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09/05/2014 02:36 pm ET Updated Nov 04, 2014

Empowering Young Women in Upper Egypt: ENID's Work in Qena

UNDP in Egypt

Cross-posted from UNDP

Saaeda Atta Ahmed thought her destiny was set in stone as a young woman living in a poor rural village of Upper Egypt. But with education and training provided by UNDP, she now envisions a different future.

Saaeda, like so many others, had to drop out of school, since education is still considered a luxury for girls in the region. In rural Upper Egypt, there remains a significantly high rate of out-of-school students and a large gender gap in education. Recent surveys show that some 22.1 percent of young women aged 10-29 have not had an opportunity of a proper education (ENID Case Study 9). The village Saaeda lives in only has one primary school and no institute for secondary education or vocational training. Without a proper education, young women like Saaeda become one of the most disadvantaged groups in rural Egypt. They are more likely to continue to work in poorly paid farms, to be married off early and to face greater risks in nutrition, health and overall well-being. It seemed like an impossible task for women like Saaeda to escape a life of poverty.

But, with a turn of events, Saaeda has found another path. Hope came when the Egypt Network for Integrated Development (ENID) partnered with a local NGO to provide literacy and skill training for dropout girls in their village of el Makhzan. She enrolled in the literacy class for nine months with 24 girls. Following the literacy class, they are now enrolled in a vocational training course to teach girls how to sew garments. After their training of some 10 months, Saaeda and her colleagues hope to find jobs in the garment industry or become trainers themselves for girls facing similar conditions.

"The course will enable me to produce and sell. And I think that great things will happen in my life now. I hope to continue working with the local NGO to help increase my experience and train more in marketing. If I cannot work with the NGO, I will buy a machine and start to work by myself at home," Saaeda says.

ENID's innovation in this project was to link literacy education with vocational training to ensure a strong incentive for women to enroll in the course and become literate. Literacy is not only a human right, but it also enhances the potential for success in finding a job and starting a business. There are still many challenges that Saaeda would have to face, but ENID's literacy and skills training for young women have given her a better perspective on how she can shape her life going forward.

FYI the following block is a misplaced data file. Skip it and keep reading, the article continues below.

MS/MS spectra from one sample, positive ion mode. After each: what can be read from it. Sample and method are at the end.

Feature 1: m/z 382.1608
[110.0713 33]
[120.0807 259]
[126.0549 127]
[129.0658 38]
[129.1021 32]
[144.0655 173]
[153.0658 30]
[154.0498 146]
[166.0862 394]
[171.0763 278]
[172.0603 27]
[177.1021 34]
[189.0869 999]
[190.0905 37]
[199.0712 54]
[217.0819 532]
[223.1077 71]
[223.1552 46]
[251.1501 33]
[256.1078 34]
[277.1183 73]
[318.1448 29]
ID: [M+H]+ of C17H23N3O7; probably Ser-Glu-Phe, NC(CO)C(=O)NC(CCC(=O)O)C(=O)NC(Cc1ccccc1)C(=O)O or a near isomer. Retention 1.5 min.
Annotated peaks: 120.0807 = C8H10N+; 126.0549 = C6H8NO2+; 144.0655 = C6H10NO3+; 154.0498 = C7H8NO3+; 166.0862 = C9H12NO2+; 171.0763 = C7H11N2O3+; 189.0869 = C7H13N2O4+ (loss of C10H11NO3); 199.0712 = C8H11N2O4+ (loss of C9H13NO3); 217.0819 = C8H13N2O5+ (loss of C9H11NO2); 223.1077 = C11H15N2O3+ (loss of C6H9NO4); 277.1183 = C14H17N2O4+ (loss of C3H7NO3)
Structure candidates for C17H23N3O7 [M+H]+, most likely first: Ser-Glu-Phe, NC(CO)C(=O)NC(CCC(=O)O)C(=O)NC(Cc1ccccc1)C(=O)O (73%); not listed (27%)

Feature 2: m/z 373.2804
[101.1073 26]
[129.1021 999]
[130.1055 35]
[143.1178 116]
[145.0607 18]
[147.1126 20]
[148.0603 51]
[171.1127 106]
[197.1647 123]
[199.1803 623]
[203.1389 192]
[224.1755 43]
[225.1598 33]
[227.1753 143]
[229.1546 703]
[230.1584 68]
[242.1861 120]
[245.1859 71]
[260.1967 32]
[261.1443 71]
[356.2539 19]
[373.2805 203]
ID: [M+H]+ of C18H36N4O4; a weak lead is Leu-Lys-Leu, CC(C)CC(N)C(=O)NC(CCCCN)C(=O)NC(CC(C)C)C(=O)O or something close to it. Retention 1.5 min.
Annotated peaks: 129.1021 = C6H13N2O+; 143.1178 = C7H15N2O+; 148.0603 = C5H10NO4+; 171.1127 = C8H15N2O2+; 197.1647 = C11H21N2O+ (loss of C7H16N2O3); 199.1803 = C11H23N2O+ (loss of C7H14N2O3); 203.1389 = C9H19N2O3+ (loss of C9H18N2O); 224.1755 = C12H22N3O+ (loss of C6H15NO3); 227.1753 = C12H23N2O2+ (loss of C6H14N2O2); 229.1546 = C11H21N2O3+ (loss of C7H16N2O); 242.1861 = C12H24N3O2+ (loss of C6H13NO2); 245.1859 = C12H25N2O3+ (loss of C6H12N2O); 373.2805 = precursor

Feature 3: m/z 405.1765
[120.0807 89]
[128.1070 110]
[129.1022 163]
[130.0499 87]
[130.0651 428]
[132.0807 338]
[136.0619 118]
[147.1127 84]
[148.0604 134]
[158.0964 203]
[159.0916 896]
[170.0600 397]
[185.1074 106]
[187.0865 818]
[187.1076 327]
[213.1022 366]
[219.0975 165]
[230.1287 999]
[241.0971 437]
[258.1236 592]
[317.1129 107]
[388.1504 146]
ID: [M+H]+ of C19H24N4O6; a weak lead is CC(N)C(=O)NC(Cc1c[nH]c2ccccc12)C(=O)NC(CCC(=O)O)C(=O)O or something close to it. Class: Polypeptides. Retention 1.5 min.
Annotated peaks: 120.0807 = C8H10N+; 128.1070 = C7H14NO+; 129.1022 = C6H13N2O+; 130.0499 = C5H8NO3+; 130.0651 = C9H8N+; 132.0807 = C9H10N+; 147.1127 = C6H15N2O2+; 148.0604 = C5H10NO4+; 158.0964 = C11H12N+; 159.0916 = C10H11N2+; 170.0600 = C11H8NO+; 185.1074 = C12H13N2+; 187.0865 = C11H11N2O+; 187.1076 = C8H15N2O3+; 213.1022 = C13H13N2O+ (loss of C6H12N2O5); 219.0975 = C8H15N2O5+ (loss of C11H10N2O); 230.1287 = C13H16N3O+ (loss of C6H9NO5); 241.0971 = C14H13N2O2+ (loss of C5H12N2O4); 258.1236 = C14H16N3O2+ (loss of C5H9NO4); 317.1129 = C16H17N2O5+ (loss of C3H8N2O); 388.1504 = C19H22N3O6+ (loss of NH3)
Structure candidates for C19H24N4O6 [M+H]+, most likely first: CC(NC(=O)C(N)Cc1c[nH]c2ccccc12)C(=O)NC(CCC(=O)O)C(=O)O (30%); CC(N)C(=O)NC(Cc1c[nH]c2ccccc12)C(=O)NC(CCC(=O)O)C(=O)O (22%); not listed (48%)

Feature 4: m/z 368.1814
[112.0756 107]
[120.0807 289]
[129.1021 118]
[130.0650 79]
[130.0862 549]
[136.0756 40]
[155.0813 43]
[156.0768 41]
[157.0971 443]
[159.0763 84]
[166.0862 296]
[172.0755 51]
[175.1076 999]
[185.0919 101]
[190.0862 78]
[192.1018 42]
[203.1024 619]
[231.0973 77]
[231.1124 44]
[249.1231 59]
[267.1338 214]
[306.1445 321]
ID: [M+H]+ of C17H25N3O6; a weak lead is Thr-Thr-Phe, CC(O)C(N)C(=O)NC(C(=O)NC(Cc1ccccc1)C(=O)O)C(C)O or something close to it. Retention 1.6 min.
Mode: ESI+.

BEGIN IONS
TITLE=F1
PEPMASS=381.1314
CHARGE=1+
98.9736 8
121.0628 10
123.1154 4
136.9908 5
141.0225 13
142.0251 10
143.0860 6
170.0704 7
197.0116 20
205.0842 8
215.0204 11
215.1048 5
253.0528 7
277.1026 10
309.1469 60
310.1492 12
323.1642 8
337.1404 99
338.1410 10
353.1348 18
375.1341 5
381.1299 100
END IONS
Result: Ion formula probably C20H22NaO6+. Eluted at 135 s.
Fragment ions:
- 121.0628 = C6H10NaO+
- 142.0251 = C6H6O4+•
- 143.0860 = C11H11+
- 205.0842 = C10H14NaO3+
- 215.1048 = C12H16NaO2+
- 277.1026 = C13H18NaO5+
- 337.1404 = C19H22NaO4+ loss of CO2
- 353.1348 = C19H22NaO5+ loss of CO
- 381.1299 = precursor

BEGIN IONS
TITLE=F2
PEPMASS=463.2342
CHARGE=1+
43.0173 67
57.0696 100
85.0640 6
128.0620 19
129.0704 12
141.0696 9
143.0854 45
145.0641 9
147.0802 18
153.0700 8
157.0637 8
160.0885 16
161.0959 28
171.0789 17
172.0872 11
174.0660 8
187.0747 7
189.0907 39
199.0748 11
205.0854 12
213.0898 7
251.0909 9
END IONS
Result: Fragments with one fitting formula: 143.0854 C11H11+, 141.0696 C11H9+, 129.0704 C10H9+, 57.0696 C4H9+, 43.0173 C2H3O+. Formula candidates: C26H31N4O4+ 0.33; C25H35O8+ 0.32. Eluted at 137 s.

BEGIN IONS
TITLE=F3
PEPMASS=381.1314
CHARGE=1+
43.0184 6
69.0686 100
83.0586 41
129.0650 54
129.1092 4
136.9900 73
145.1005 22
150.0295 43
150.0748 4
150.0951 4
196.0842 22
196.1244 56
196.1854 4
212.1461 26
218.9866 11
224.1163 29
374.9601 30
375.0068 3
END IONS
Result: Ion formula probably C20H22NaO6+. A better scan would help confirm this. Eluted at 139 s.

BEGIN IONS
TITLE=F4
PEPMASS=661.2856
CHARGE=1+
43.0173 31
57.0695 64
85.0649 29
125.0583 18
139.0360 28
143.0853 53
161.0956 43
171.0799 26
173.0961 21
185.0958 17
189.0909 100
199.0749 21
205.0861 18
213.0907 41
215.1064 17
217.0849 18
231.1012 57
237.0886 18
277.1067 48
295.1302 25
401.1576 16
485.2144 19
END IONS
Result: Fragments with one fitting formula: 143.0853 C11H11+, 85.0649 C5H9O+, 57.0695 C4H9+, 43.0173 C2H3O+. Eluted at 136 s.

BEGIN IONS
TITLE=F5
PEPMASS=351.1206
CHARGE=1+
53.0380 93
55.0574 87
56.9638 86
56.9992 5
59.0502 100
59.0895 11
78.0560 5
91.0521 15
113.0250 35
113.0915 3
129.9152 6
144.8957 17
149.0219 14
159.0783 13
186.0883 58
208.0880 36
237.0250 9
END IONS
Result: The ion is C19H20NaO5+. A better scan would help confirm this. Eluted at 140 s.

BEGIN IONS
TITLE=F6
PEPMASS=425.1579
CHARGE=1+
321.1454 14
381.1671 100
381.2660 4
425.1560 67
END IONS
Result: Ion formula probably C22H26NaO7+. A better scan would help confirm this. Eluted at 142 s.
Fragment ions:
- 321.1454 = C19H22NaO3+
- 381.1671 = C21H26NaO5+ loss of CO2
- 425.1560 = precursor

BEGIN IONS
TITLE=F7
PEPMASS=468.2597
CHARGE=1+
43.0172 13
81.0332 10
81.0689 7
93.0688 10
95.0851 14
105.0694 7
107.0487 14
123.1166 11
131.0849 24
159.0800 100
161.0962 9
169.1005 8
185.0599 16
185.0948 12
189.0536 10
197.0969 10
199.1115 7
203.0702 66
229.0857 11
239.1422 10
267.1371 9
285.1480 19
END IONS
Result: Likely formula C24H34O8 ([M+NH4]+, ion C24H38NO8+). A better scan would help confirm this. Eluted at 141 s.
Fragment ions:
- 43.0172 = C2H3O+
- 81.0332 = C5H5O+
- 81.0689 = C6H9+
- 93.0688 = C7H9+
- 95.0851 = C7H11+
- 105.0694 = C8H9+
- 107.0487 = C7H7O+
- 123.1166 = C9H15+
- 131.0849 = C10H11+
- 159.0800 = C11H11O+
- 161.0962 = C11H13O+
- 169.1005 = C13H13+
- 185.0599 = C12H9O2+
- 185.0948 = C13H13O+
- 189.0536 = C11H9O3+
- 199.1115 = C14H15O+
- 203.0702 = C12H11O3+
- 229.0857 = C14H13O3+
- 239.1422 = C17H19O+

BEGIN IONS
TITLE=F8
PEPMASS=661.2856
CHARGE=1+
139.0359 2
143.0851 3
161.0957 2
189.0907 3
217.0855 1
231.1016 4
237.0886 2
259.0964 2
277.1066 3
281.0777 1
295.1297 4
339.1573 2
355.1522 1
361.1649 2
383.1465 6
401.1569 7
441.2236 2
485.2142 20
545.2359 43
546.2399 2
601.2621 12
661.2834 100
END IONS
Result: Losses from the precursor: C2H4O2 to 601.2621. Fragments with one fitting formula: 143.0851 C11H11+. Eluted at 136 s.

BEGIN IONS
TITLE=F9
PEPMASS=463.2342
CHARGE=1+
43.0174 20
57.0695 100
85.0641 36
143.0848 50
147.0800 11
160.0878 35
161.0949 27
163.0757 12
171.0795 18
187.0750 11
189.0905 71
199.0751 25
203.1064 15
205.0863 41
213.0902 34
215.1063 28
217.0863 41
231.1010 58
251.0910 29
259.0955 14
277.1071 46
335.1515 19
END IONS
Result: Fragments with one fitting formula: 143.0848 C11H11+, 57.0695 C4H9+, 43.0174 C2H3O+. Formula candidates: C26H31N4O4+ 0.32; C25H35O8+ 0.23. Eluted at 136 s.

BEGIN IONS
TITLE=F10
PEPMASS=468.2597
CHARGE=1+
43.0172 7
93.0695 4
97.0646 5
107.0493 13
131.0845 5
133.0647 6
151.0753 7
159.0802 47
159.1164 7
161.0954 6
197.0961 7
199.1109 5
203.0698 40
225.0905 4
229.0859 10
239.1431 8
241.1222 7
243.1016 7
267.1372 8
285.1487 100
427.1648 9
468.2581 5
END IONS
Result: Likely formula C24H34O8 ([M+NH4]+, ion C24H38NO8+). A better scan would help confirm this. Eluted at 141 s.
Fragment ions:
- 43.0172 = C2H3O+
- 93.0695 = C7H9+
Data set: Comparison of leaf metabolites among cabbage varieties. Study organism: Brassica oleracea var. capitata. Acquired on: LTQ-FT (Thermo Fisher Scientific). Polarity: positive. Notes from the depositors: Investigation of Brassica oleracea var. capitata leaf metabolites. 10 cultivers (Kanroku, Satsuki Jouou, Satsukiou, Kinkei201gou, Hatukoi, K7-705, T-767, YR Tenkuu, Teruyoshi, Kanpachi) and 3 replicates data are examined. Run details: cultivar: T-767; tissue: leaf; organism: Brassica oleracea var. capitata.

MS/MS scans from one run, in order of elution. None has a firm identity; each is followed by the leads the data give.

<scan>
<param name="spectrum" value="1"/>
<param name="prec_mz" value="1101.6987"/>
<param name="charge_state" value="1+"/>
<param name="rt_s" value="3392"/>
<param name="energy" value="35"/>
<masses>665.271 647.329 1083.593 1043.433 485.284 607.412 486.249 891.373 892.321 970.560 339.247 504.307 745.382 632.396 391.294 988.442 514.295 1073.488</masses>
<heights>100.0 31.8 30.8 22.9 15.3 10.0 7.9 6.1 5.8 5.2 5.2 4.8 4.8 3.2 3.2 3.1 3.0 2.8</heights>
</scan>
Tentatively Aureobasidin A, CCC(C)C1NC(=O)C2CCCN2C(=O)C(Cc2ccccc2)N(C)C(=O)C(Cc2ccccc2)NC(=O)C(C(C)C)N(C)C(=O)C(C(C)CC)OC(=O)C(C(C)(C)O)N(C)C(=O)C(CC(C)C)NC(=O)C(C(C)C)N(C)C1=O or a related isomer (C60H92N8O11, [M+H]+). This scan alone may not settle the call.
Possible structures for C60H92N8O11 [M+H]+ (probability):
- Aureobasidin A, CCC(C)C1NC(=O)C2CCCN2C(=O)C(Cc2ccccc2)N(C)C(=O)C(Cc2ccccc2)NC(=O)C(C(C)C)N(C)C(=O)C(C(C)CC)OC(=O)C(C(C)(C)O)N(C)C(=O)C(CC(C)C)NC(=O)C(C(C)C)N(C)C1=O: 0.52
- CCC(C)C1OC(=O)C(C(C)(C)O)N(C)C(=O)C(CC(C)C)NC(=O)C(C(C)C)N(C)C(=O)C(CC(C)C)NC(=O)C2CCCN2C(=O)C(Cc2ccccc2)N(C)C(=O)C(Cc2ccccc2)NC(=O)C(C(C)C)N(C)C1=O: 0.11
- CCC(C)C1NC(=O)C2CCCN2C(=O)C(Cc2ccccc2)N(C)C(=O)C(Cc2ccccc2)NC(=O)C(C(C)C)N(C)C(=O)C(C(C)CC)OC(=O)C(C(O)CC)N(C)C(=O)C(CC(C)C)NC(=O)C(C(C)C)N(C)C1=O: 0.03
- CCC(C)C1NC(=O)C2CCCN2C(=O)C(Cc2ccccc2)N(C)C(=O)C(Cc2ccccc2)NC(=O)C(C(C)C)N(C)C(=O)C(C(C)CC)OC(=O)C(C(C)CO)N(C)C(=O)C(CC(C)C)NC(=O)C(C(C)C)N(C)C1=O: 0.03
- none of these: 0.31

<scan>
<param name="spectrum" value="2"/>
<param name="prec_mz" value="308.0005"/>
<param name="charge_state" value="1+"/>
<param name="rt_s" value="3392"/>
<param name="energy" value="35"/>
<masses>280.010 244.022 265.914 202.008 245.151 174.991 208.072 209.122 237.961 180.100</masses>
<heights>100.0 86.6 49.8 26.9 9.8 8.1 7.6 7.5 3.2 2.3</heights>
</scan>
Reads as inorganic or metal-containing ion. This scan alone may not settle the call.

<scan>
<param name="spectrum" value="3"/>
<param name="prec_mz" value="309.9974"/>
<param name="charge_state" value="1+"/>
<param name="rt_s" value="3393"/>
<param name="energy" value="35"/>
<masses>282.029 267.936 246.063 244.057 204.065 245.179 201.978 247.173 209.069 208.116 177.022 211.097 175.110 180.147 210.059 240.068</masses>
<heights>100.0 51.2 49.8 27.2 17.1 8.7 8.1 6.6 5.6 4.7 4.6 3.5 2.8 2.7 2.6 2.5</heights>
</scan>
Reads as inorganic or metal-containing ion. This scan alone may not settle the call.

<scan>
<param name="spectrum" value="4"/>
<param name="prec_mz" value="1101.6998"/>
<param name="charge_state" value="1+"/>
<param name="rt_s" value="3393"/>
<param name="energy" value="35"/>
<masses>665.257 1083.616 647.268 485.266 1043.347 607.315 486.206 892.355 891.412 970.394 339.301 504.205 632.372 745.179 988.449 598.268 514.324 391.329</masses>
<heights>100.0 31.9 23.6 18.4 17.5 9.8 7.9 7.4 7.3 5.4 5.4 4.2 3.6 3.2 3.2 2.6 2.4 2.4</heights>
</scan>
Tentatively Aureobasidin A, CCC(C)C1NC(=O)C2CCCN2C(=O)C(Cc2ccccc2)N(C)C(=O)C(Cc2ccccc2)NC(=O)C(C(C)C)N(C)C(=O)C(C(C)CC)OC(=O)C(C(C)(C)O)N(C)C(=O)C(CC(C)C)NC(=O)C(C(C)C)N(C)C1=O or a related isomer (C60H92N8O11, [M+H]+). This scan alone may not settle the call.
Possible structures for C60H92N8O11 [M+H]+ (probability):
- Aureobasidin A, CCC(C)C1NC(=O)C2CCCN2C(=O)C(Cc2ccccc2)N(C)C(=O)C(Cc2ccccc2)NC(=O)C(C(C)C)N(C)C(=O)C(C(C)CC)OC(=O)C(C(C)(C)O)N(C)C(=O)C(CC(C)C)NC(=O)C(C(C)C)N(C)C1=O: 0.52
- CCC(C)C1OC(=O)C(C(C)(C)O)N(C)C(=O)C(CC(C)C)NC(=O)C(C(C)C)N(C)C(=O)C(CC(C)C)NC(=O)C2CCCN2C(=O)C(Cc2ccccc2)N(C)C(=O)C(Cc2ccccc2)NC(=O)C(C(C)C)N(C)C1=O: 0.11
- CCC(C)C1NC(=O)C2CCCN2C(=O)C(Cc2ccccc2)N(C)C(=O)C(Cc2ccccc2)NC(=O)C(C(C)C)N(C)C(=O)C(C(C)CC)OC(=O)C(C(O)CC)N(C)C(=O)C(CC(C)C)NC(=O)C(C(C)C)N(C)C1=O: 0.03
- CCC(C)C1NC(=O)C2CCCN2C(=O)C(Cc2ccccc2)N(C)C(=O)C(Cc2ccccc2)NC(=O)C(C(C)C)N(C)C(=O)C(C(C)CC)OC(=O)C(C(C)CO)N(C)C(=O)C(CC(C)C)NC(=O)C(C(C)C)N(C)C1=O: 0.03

As its name suggests, ENID is by essence a network that partners with various actors at the local, national and international levels to boost Egypt's productivity and employment opportunities, to provide basic services to the poor and link local practices with research and policy making at the national level. ENID was first set up in mid-2012 by UNDP with generous support and cooperation from national and international partners to support integrated development in the most vulnerable regions in Egypt, with a special focus on women and youth. Since its inception, ENID has focused its work on supporting integrated development in the governorate of Qena. Located along the upper Nile River, Qena is one of the most disadvantaged governorates in Egypt with more than half of its population (58 percent) living below the national poverty line. Moreover, some 34.5 percent of the population in Qena are illiterate, and around 13.5 percent are struggling to find a job (CAPMAS 2013, ENID 2012).

To boost development in Qena, ENID has started vocational training and job creation projects in 21 villages. It has also opened up youth centers, pre-schools and a mobile health unit in the most disadvantaged villages of the region. Furthermore, the Network has drawn on these local practices to shape policies at the local and national levels by issuing some nine case studies and 13 policy beliefs on subjects ranging from promotion of Egypt's ready-made garment industry to improving sanitation in rural Egypt. Moving forward, ENID announced that 2014 will be a "year of implementation," which will draw on its past studies and experiences. It has also expanded its operation to the neighboring governorate of Luxor and hopes to go further to reach all the southern governorates of Egypt. Through its extensive networks and innovative approach, ENID is providing much needed support for the women, youth and local communities of the Upper Egypt region.

The UNDP/ENID Projects is implemented through generous contributions from the UK Department for International Development (DFID), Swedish International Development Cooperation Agency (Sida), Sawiris Foundation for Social Development, Rockefeller Brothers Foundation, Italian Development Cooperation and UN Women.

This post is part of a HuffPost series in collaboration with UN Women, in recognition of the 20th anniversary of the adoption of the Beijing Declaration and Platform for Action. To see all the other posts in the series, click here. For more information about UN Women's Beijing+20 campaign, click here.